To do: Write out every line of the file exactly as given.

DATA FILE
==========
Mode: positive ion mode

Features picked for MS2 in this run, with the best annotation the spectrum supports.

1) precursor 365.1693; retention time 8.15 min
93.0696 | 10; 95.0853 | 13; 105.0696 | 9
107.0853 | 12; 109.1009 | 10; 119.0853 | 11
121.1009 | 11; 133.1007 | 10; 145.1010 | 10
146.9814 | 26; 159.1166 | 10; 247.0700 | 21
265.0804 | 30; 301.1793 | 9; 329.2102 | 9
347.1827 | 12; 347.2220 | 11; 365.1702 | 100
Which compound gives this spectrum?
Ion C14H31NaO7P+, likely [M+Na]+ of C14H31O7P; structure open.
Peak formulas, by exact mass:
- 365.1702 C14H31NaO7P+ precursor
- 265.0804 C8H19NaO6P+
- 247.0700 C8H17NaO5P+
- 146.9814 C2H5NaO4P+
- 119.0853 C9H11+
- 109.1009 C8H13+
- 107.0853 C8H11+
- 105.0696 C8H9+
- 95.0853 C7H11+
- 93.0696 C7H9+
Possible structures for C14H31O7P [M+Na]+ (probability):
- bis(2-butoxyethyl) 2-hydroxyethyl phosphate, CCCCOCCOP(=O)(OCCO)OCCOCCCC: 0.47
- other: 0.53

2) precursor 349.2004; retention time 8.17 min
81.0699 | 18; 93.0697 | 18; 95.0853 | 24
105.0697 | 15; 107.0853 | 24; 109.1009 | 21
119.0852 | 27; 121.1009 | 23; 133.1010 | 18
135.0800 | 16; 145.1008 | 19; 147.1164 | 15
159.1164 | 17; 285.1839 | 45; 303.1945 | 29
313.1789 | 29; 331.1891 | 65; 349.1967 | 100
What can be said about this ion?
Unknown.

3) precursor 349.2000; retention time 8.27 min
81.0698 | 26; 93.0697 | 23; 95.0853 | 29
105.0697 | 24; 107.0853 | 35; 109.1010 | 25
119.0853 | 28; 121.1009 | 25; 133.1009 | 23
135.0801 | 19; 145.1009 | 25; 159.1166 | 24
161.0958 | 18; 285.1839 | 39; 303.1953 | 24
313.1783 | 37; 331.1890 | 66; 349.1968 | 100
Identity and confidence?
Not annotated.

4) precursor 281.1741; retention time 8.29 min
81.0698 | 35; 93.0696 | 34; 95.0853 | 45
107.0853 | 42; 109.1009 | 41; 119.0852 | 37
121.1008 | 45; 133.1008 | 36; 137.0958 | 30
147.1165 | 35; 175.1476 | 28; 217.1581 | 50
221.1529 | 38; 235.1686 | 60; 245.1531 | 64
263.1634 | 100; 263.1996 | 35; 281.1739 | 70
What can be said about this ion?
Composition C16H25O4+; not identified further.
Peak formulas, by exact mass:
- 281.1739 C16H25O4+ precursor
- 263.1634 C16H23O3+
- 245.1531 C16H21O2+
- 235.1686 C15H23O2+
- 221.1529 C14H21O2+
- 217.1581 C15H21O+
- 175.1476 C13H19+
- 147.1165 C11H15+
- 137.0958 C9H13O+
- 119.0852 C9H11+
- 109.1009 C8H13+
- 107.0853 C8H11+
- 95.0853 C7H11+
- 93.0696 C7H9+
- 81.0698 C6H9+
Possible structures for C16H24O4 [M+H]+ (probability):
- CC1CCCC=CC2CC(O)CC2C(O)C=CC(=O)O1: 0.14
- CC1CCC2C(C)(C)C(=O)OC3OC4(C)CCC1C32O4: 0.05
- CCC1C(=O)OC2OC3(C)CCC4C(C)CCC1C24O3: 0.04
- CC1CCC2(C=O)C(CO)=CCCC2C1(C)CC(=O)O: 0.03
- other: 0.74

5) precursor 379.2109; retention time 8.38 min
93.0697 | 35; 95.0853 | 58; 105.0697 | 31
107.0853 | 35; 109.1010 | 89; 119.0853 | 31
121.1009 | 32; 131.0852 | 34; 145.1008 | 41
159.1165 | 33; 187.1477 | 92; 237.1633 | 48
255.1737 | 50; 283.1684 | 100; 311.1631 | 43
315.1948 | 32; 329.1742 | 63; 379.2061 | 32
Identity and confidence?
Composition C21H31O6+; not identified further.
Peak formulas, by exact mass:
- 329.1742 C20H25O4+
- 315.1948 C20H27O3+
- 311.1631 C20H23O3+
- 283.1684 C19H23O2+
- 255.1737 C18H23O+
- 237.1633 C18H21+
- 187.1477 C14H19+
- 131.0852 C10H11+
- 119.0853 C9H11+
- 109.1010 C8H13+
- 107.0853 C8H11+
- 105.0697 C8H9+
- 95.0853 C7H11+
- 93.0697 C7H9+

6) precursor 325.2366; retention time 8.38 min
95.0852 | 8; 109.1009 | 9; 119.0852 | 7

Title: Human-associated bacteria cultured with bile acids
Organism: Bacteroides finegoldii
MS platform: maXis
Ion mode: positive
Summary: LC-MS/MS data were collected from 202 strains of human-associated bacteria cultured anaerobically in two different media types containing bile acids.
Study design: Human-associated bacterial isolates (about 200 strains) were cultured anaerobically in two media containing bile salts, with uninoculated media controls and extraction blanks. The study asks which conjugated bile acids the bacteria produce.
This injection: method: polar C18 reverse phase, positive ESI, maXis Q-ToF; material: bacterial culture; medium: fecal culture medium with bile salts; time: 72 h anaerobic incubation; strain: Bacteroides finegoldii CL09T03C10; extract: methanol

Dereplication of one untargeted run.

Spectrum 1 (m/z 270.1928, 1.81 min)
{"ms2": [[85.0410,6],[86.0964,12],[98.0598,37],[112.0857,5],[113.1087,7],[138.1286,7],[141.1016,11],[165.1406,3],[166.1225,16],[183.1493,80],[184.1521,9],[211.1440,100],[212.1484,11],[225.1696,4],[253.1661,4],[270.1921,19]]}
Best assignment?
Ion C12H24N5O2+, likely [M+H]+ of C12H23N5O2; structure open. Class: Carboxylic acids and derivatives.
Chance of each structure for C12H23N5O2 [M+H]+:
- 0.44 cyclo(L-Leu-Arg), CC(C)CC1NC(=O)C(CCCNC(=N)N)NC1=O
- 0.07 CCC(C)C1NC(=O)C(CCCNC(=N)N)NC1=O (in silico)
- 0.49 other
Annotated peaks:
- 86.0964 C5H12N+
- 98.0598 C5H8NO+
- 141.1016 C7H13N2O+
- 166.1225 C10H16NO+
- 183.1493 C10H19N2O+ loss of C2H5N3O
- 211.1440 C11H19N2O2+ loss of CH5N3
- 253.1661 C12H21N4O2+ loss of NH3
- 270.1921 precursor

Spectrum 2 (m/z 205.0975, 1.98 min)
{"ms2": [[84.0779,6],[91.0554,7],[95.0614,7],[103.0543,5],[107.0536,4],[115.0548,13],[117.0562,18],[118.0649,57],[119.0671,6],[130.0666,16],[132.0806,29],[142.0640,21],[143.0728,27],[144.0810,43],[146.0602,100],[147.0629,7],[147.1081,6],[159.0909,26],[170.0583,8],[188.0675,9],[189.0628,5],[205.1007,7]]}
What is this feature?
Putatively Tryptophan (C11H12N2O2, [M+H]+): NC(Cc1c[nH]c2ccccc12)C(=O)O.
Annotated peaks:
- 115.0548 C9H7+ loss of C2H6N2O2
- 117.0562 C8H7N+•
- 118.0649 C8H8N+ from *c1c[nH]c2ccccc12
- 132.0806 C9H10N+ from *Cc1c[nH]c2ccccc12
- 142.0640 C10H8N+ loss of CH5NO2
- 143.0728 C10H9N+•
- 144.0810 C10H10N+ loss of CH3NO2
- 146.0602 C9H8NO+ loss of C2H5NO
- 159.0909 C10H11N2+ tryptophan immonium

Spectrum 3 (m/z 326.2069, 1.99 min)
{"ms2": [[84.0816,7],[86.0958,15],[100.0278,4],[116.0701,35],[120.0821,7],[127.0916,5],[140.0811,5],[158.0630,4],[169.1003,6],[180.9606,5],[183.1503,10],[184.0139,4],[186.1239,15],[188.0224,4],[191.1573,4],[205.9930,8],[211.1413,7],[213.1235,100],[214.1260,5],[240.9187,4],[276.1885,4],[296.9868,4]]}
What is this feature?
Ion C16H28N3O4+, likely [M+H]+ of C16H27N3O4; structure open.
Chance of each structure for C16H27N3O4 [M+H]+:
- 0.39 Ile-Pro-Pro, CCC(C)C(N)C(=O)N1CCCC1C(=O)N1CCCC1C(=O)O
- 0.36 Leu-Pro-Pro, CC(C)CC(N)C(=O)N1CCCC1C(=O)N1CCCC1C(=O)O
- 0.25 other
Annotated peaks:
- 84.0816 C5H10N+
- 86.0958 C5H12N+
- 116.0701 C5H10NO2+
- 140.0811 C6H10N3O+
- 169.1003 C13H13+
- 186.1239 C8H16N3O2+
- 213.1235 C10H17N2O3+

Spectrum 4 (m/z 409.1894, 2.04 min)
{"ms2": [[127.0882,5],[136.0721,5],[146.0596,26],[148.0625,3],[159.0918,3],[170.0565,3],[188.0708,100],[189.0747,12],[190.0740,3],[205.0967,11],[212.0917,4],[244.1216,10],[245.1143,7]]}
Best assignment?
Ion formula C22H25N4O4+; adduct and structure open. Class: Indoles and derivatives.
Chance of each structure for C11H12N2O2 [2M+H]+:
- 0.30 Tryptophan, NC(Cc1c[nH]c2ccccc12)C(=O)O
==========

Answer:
Mode: positive ion mode

Features picked for MS2 in this run, with the best annotation the spectrum supports.

1) precursor 365.1693; retention time 8.15 min
93.0696 | 10; 95.0853 | 13; 105.0696 | 9
107.0853 | 12; 109.1009 | 10; 119.0853 | 11
121.1009 | 11; 133.1007 | 10; 145.1010 | 10
146.9814 | 26; 159.1166 | 10; 247.0700 | 21
265.0804 | 30; 301.1793 | 9; 329.2102 | 9
347.1827 | 12; 347.2220 | 11; 365.1702 | 100
Which compound gives this spectrum?
Ion C14H31NaO7P+, likely [M+Na]+ of C14H31O7P; structure open.
Peak formulas, by exact mass:
- 365.1702 C14H31NaO7P+ precursor
- 265.0804 C8H19NaO6P+
- 247.0700 C8H17NaO5P+
- 146.9814 C2H5NaO4P+
- 119.0853 C9H11+
- 109.1009 C8H13+
- 107.0853 C8H11+
- 105.0696 C8H9+
- 95.0853 C7H11+
- 93.0696 C7H9+
Possible structures for C14H31O7P [M+Na]+ (probability):
- bis(2-butoxyethyl) 2-hydroxyethyl phosphate, CCCCOCCOP(=O)(OCCO)OCCOCCCC: 0.47
- other: 0.53

2) precursor 349.2004; retention time 8.17 min
81.0699 | 18; 93.0697 | 18; 95.0853 | 24
105.0697 | 15; 107.0853 | 24; 109.1009 | 21
119.0852 | 27; 121.1009 | 23; 133.1010 | 18
135.0800 | 16; 145.1008 | 19; 147.1164 | 15
159.1164 | 17; 285.1839 | 45; 303.1945 | 29
313.1789 | 29; 331.1891 | 65; 349.1967 | 100
What can be said about this ion?
Unknown.

3) precursor 349.2000; retention time 8.27 min
81.0698 | 26; 93.0697 | 23; 95.0853 | 29
105.0697 | 24; 107.0853 | 35; 109.1010 | 25
119.0853 | 28; 121.1009 | 25; 133.1009 | 23
135.0801 | 19; 145.1009 | 25; 159.1166 | 24
161.0958 | 18; 285.1839 | 39; 303.1953 | 24
313.1783 | 37; 331.1890 | 66; 349.1968 | 100
Identity and confidence?
Not annotated.

4) precursor 281.1741; retention time 8.29 min
81.0698 | 35; 93.0696 | 34; 95.0853 | 45
107.0853 | 42; 109.1009 | 41; 119.0852 | 37
121.1008 | 45; 133.1008 | 36; 137.0958 | 30
147.1165 | 35; 175.1476 | 28; 217.1581 | 50
221.1529 | 38; 235.1686 | 60; 245.1531 | 64
263.1634 | 100; 263.1996 | 35; 281.1739 | 70
What can be said about this ion?
Composition C16H25O4+; not identified further.
Peak formulas, by exact mass:
- 281.1739 C16H25O4+ precursor
- 263.1634 C16H23O3+
- 245.1531 C16H21O2+
- 235.1686 C15H23O2+
- 221.1529 C14H21O2+
- 217.1581 C15H21O+
- 175.1476 C13H19+
- 147.1165 C11H15+
- 137.0958 C9H13O+
- 119.0852 C9H11+
- 109.1009 C8H13+
- 107.0853 C8H11+
- 95.0853 C7H11+
- 93.0696 C7H9+
- 81.0698 C6H9+
Possible structures for C16H24O4 [M+H]+ (probability):
- CC1CCCC=CC2CC(O)CC2C(O)C=CC(=O)O1: 0.14
- CC1CCC2C(C)(C)C(=O)OC3OC4(C)CCC1C32O4: 0.05
- CCC1C(=O)OC2OC3(C)CCC4C(C)CCC1C24O3: 0.04
- CC1CCC2(C=O)C(CO)=CCCC2C1(C)CC(=O)O: 0.03
- other: 0.74

5) precursor 379.2109; retention time 8.38 min
93.0697 | 35; 95.0853 | 58; 105.0697 | 31
107.0853 | 35; 109.1010 | 89; 119.0853 | 31
121.1009 | 32; 131.0852 | 34; 145.1008 | 41
159.1165 | 33; 187.1477 | 92; 237.1633 | 48
255.1737 | 50; 283.1684 | 100; 311.1631 | 43
315.1948 | 32; 329.1742 | 63; 379.2061 | 32
Identity and confidence?
Composition C21H31O6+; not identified further.
Peak formulas, by exact mass:
- 329.1742 C20H25O4+
- 315.1948 C20H27O3+
- 311.1631 C20H23O3+
- 283.1684 C19H23O2+
- 255.1737 C18H23O+
- 237.1633 C18H21+
- 187.1477 C14H19+
- 131.0852 C10H11+
- 119.0853 C9H11+
- 109.1010 C8H13+
- 107.0853 C8H11+
- 105.0697 C8H9+
- 95.0853 C7H11+
- 93.0697 C7H9+

6) precursor 325.2366; retention time 8.38 min
95.0852 | 8; 109.1009 | 9; 119.0852 | 7

Title: Human-associated bacteria cultured with bile acids
Organism: Bacteroides finegoldii
MS platform: maXis
Ion mode: positive
Summary: LC-MS/MS data were collected from 202 strains of human-associated bacteria cultured anaerobically in two different media types containing bile acids.
Study design: Human-associated bacterial isolates (about 200 strains) were cultured anaerobically in two media containing bile salts, with uninoculated media controls and extraction blanks. The study asks which conjugated bile acids the bacteria produce.
This injection: method: polar C18 reverse phase, positive ESI, maXis Q-ToF; material: bacterial culture; medium: fecal culture medium with bile salts; time: 72 h anaerobic incubation; strain: Bacteroides finegoldii CL09T03C10; extract: methanol

Dereplication of one untargeted run.

Spectrum 1 (m/z 270.1928, 1.81 min)
{"ms2": [[85.0410,6],[86.0964,12],[98.0598,37],[112.0857,5],[113.1087,7],[138.1286,7],[141.1016,11],[165.1406,3],[166.1225,16],[183.1493,80],[184.1521,9],[211.1440,100],[212.1484,11],[225.1696,4],[253.1661,4],[270.1921,19]]}
Best assignment?
Ion C12H24N5O2+, likely [M+H]+ of C12H23N5O2; structure open. Class: Carboxylic acids and derivatives.
Chance of each structure for C12H23N5O2 [M+H]+:
- 0.44 cyclo(L-Leu-Arg), CC(C)CC1NC(=O)C(CCCNC(=N)N)NC1=O
- 0.07 CCC(C)C1NC(=O)C(CCCNC(=N)N)NC1=O (in silico)
- 0.49 other
Annotated peaks:
- 86.0964 C5H12N+
- 98.0598 C5H8NO+
- 141.1016 C7H13N2O+
- 166.1225 C10H16NO+
- 183.1493 C10H19N2O+ loss of C2H5N3O
- 211.1440 C11H19N2O2+ loss of CH5N3
- 253.1661 C12H21N4O2+ loss of NH3
- 270.1921 precursor

Spectrum 2 (m/z 205.0975, 1.98 min)
{"ms2": [[84.0779,6],[91.0554,7],[95.0614,7],[103.0543,5],[107.0536,4],[115.0548,13],[117.0562,18],[118.0649,57],[119.0671,6],[130.0666,16],[132.0806,29],[142.0640,21],[143.0728,27],[144.0810,43],[146.0602,100],[147.0629,7],[147.1081,6],[159.0909,26],[170.0583,8],[188.0675,9],[189.0628,5],[205.1007,7]]}
What is this feature?
Putatively Tryptophan (C11H12N2O2, [M+H]+): NC(Cc1c[nH]c2ccccc12)C(=O)O.
Annotated peaks:
- 115.0548 C9H7+ loss of C2H6N2O2
- 117.0562 C8H7N+•
- 118.0649 C8H8N+ from *c1c[nH]c2ccccc12
- 132.0806 C9H10N+ from *Cc1c[nH]c2ccccc12
- 142.0640 C10H8N+ loss of CH5NO2
- 143.0728 C10H9N+•
- 144.0810 C10H10N+ loss of CH3NO2
- 146.0602 C9H8NO+ loss of C2H5NO
- 159.0909 C10H11N2+ tryptophan immonium

Spectrum 3 (m/z 326.2069, 1.99 min)
{"ms2": [[84.0816,7],[86.0958,15],[100.0278,4],[116.0701,35],[120.0821,7],[127.0916,5],[140.0811,5],[158.0630,4],[169.1003,6],[180.9606,5],[183.1503,10],[184.0139,4],[186.1239,15],[188.0224,4],[191.1573,4],[205.9930,8],[211.1413,7],[213.1235,100],[214.1260,5],[240.9187,4],[276.1885,4],[296.9868,4]]}
What is this feature?
Ion C16H28N3O4+, likely [M+H]+ of C16H27N3O4; structure open.
Chance of each structure for C16H27N3O4 [M+H]+:
- 0.39 Ile-Pro-Pro, CCC(C)C(N)C(=O)N1CCCC1C(=O)N1CCCC1C(=O)O
- 0.36 Leu-Pro-Pro, CC(C)CC(N)C(=O)N1CCCC1C(=O)N1CCCC1C(=O)O
- 0.25 other
Annotated peaks:
- 84.0816 C5H10N+
- 86.0958 C5H12N+
- 116.0701 C5H10NO2+
- 140.0811 C6H10N3O+
- 169.1003 C13H13+
- 186.1239 C8H16N3O2+
- 213.1235 C10H17N2O3+

Spectrum 4 (m/z 409.1894, 2.04 min)
{"ms2": [[127.0882,5],[136.0721,5],[146.0596,26],[148.0625,3],[159.0918,3],[170.0565,3],[188.0708,100],[189.0747,12],[190.0740,3],[205.0967,11],[212.0917,4],[244.1216,10],[245.1143,7]]}
Best assignment?
Ion formula C22H25N4O4+; adduct and structure open. Class: Indoles and derivatives.
Chance of each structure for C11H12N2O2 [2M+H]+:
- 0.30 Tryptophan, NC(Cc1c[nH]c2ccccc12)C(=O)O